McKinstry: Things set to get swinging at Playland
The gates at Playland Amusement Park in Rye are coming down. Those repellent entrance fees are going away.
And Westchester County is getting a "great lawn" of its own, one with waterfront views.
Playland is about to get a long overdue makeover -- and to hear Westchester County Executive Rob Astorino tell it, it's not going to cost taxpayers a dime. In fact, the "memory maker" may even shed its reputation as a money-loser.
Astorino on Thursday inked a deal with Sustainable Playland, a Rye-based not-for-profit made up of some of Westchester's - and arguably the country's -- leading minds in the areas of amusement parks, sports, restaurant and finance, to run the place.
The management change is part of Astorino's vision to "reinvent" the country's only government-run amusement park. After years of study and 12 different proposals, the administration opted for what Astorino is calling a "civic-commercial partnership" to save the park, which has been hemorrhaging cash and visitors for years.
Sustainable Playland's goal is to bring the 280-acre National Historic Landmark, which was built in 1928, "back to its place of prominence," said Dhruv Narain, a Rye resident who is president of the group and an executive at Goldman Sachs. "This is going to be a first-class amusement park."
It will still be family-centric, and that's a good thing for people in this region.
The best plan really did win.
Modeled after the Central Park Conservancy, this type of partnership has proved to be successful across the country.
Members of Sustainable Playland have done this sort of work with Bryant Park, Grand Central terminal, Hershey Park in Pennsylvania, Universal Studios City Walk in Hollywood, Ice Skating Galleria in Houston and other places.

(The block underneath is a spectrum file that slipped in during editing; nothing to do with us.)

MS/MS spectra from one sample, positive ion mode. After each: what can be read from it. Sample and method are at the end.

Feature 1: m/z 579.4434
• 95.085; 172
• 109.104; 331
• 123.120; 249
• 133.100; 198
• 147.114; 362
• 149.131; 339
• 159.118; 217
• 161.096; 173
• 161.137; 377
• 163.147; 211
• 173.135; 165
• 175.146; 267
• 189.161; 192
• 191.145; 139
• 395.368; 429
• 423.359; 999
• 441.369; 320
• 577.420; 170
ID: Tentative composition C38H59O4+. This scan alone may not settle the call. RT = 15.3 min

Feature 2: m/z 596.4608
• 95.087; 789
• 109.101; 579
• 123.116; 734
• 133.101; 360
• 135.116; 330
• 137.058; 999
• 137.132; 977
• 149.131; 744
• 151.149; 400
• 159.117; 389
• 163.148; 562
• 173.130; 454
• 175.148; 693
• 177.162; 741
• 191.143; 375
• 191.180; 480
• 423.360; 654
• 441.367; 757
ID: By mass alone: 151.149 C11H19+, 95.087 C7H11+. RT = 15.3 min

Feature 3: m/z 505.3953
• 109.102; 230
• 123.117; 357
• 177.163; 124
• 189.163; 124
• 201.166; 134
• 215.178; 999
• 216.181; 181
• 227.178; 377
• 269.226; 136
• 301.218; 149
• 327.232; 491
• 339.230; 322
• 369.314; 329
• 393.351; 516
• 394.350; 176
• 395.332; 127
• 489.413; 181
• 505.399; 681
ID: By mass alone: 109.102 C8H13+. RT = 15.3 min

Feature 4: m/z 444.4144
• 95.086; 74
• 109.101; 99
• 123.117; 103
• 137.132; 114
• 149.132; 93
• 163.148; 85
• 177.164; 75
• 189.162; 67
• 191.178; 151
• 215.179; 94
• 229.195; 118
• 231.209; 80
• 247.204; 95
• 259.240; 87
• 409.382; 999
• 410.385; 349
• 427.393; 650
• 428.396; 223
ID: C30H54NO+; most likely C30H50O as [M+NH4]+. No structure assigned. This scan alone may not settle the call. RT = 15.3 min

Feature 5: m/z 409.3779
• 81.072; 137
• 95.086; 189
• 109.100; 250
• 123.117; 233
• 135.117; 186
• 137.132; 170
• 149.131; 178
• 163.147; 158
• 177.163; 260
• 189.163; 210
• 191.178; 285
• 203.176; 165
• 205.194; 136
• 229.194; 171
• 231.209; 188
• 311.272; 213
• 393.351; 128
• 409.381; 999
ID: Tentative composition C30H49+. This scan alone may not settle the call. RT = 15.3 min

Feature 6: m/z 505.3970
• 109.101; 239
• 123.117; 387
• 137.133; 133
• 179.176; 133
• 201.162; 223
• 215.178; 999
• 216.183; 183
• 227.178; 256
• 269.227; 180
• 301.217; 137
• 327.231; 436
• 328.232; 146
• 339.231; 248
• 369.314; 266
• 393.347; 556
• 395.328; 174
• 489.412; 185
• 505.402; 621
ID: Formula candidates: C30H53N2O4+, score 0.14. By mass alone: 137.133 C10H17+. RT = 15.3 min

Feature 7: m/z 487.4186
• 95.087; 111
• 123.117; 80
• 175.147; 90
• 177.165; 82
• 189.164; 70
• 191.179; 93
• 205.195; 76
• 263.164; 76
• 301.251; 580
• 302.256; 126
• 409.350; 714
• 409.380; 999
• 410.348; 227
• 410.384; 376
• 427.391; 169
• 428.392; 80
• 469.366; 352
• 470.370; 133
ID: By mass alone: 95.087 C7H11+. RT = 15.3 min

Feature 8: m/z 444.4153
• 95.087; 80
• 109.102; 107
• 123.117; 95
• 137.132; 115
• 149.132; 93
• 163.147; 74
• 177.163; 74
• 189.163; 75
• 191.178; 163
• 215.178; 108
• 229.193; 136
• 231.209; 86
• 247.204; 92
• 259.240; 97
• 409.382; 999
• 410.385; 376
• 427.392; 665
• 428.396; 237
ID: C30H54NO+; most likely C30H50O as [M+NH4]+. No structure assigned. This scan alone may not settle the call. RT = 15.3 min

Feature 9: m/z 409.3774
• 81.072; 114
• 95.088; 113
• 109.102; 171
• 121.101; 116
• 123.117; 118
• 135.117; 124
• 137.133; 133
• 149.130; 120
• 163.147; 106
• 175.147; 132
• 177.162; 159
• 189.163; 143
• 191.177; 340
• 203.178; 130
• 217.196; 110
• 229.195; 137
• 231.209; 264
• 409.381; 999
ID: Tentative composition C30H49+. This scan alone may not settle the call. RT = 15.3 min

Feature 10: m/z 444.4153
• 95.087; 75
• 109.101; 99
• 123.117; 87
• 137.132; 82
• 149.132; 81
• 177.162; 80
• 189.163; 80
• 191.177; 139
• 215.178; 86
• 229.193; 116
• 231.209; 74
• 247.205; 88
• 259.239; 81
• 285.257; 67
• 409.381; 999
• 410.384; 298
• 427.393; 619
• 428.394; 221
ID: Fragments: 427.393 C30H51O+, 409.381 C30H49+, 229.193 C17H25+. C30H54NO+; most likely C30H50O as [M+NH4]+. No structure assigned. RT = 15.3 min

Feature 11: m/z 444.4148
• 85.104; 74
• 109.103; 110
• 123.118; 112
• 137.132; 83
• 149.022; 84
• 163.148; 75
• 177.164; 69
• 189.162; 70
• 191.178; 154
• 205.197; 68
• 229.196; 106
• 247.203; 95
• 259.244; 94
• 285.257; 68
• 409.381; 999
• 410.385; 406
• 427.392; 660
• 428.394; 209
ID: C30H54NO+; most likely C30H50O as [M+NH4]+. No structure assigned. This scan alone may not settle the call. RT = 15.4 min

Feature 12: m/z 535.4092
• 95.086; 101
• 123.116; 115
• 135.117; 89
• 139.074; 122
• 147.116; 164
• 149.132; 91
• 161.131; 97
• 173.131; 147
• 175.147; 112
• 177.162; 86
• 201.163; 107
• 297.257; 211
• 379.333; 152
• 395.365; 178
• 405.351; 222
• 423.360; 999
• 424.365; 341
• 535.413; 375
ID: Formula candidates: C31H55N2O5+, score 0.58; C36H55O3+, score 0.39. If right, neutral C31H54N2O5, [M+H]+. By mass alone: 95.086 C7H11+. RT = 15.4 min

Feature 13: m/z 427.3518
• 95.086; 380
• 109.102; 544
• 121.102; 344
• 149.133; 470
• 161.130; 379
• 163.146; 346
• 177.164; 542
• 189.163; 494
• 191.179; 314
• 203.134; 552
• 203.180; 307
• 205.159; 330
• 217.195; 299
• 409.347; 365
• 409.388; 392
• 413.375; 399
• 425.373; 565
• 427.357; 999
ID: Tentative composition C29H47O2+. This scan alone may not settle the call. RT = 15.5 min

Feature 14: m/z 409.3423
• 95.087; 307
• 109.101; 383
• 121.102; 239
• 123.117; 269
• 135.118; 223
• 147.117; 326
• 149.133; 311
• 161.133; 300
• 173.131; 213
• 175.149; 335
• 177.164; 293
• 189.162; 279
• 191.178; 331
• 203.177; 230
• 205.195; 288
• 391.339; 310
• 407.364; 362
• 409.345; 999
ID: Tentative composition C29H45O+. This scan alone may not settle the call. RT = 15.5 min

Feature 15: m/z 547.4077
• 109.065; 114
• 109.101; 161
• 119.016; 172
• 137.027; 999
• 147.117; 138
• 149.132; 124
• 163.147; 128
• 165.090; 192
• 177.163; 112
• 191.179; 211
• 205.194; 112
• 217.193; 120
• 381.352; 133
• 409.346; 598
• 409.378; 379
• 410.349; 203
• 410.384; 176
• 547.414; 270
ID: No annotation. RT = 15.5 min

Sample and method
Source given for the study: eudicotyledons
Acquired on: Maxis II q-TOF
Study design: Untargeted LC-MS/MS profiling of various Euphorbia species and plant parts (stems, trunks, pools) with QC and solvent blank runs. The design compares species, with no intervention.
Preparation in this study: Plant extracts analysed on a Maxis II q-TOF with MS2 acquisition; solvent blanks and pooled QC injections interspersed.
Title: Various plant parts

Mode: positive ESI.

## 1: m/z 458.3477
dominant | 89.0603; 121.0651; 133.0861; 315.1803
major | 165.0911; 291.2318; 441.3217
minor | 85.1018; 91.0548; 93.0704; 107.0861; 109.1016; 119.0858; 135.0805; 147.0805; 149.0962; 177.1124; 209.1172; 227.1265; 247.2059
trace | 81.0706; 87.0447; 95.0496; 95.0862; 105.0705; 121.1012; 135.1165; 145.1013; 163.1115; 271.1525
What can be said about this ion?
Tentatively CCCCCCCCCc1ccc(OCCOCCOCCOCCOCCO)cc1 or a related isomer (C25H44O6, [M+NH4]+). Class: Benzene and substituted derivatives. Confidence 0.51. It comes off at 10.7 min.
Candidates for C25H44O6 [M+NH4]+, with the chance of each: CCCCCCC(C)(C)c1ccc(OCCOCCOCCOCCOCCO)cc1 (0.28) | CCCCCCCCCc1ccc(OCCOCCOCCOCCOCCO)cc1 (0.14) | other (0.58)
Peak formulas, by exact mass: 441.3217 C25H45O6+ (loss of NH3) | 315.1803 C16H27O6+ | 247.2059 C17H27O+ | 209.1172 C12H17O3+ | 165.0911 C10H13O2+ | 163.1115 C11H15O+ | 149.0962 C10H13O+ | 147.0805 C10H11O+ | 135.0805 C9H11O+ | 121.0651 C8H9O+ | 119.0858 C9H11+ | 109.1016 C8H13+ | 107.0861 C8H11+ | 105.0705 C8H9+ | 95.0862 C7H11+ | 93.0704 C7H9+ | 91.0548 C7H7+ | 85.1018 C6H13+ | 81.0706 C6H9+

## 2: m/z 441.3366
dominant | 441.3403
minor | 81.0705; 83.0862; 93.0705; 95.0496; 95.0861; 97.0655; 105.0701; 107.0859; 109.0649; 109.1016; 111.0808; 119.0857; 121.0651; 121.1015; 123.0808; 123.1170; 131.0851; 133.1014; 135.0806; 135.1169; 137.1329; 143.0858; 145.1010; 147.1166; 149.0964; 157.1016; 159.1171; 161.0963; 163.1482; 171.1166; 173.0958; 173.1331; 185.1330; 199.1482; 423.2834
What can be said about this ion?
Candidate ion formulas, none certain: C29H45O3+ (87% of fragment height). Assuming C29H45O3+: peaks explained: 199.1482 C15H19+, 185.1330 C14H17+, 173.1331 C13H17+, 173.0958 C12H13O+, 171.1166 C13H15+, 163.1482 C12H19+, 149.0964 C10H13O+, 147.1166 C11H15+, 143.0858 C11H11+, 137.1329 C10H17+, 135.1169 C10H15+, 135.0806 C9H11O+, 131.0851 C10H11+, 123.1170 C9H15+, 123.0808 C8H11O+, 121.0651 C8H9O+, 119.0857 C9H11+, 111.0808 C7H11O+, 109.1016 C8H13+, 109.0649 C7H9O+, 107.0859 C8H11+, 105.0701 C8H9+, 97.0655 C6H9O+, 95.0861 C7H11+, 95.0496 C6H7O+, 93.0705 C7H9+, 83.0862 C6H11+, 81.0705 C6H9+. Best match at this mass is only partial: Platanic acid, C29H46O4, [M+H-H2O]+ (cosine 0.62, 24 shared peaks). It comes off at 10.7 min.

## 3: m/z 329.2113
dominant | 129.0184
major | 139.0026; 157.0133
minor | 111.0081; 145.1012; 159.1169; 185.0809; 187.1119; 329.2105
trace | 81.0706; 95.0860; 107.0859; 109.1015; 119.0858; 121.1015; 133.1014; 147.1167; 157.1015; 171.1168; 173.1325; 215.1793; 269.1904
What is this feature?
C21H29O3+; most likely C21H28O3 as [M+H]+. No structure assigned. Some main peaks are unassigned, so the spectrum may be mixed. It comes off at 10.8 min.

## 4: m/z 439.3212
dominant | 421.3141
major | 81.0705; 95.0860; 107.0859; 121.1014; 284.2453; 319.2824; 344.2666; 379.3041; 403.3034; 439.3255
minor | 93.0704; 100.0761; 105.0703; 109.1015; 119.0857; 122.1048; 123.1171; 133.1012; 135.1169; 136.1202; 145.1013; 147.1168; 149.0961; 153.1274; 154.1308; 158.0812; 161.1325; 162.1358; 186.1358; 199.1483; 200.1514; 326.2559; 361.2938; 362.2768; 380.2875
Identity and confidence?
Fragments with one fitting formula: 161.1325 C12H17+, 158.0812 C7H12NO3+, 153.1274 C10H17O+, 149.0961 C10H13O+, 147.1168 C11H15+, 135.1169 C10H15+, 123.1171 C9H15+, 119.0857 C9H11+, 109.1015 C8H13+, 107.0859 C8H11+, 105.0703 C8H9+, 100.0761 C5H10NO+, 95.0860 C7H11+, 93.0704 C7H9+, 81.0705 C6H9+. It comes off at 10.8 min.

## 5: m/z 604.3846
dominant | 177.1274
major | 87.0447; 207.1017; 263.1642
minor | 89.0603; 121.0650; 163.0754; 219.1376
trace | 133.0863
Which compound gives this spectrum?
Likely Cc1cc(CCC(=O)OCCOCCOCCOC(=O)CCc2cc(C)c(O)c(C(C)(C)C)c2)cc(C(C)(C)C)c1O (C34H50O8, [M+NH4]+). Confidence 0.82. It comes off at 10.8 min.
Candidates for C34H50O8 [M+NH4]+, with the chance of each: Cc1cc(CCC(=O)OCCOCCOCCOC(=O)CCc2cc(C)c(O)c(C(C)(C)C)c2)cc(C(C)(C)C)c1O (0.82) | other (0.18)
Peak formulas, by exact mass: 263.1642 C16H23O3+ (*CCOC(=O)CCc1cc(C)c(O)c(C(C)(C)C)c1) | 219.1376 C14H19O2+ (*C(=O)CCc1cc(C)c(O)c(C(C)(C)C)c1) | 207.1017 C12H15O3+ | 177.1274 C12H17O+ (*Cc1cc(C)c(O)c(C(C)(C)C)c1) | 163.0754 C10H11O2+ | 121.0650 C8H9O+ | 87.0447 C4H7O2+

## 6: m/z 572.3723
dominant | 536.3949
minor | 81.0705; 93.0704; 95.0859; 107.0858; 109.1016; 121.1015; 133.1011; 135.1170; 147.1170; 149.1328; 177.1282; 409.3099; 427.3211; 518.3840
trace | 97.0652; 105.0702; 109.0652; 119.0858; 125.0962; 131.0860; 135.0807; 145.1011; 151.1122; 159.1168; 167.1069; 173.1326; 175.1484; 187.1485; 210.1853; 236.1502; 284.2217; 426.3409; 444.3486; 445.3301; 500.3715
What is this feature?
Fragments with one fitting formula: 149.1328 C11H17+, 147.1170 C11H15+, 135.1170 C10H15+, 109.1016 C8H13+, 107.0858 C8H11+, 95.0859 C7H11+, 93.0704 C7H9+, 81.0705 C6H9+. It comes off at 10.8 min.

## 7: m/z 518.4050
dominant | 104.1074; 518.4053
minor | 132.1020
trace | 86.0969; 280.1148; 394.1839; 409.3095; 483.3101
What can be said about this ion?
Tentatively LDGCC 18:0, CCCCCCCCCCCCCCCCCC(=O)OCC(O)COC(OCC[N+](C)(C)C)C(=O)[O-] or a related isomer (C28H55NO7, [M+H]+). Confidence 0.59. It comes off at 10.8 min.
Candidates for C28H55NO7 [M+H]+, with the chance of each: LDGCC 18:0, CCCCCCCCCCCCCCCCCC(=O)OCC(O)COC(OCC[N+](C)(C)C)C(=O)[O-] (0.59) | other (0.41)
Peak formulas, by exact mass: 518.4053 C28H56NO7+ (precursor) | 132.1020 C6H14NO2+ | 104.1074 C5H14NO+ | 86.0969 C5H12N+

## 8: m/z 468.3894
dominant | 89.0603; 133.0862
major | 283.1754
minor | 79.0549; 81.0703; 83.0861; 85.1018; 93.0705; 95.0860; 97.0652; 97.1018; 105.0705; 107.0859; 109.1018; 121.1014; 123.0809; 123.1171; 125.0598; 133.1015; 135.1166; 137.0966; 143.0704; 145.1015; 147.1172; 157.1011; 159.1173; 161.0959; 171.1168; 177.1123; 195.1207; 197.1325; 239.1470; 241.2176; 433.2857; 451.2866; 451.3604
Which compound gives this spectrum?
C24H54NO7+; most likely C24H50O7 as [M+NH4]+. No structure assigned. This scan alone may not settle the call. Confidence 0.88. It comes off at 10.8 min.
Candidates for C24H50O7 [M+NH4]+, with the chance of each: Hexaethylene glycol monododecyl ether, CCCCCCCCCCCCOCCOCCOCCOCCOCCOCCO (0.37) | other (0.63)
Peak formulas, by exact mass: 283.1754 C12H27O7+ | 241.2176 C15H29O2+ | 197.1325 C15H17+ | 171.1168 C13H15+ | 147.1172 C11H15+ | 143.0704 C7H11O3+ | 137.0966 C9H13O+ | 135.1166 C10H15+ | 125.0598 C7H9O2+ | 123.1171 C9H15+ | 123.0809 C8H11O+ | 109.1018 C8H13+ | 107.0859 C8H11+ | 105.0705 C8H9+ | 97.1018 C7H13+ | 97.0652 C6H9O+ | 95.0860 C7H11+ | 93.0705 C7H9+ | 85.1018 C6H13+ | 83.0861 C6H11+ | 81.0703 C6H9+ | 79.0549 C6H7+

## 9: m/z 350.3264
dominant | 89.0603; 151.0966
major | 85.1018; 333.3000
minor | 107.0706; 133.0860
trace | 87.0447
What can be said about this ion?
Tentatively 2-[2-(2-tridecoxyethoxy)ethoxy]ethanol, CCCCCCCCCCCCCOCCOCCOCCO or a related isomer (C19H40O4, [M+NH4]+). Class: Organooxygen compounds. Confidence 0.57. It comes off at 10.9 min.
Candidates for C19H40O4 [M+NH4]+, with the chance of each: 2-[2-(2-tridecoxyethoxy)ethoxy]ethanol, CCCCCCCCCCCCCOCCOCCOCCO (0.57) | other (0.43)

Closer to home, the company overseeing this new partnership is Biederman Redevelopment Ventures, which is headed by Dan Biederman of Chappaqua. He has helped turn around Bryant Park in Manhattan and his company manages the Grand Central Partnership and 34th Street Partnership.
As part of the deal with Westchester County, the group is going to invest $34 million in the park and broaden its appeal with new features, while not losing historic rides like the Dragon Coaster and Derby Racer or popular attractions like Kiddyland.
The plan is to add features like a water park overlooking the boardwalk; outdoor ballfields and an indoor field house; more restaurants; a renovated Ice Casino and a new outdoor skating rink; and a great lawn, with views of Long Island Sound, for concerts and events.
The group is going to put up $4 million up front, pay a $1.2 million fee and chip away at $18 million in park debt, as part of the agreement.
"We're not putting money into this, they are," Astorino said. "Clearly, they're going to be in this to win it."
As a bonus, there will be no entrance fee and riders will pay as they go. That means some of the fortresslike fencing that prevented people from entering this public park are going away, too.
What makes this plan work financially is that Playland is going to be open year-round. That's the game-changer -- 12 months of business (excluding the rides, which will be closed during the winter), instead of 90 days.
Now, the Board of Legislators is going to give it a look. They should give it the thorough, but fair, airing the deal deserves.
There's a lot riding on it.
Gerald McKinstry is a member of the Newsday editorial board.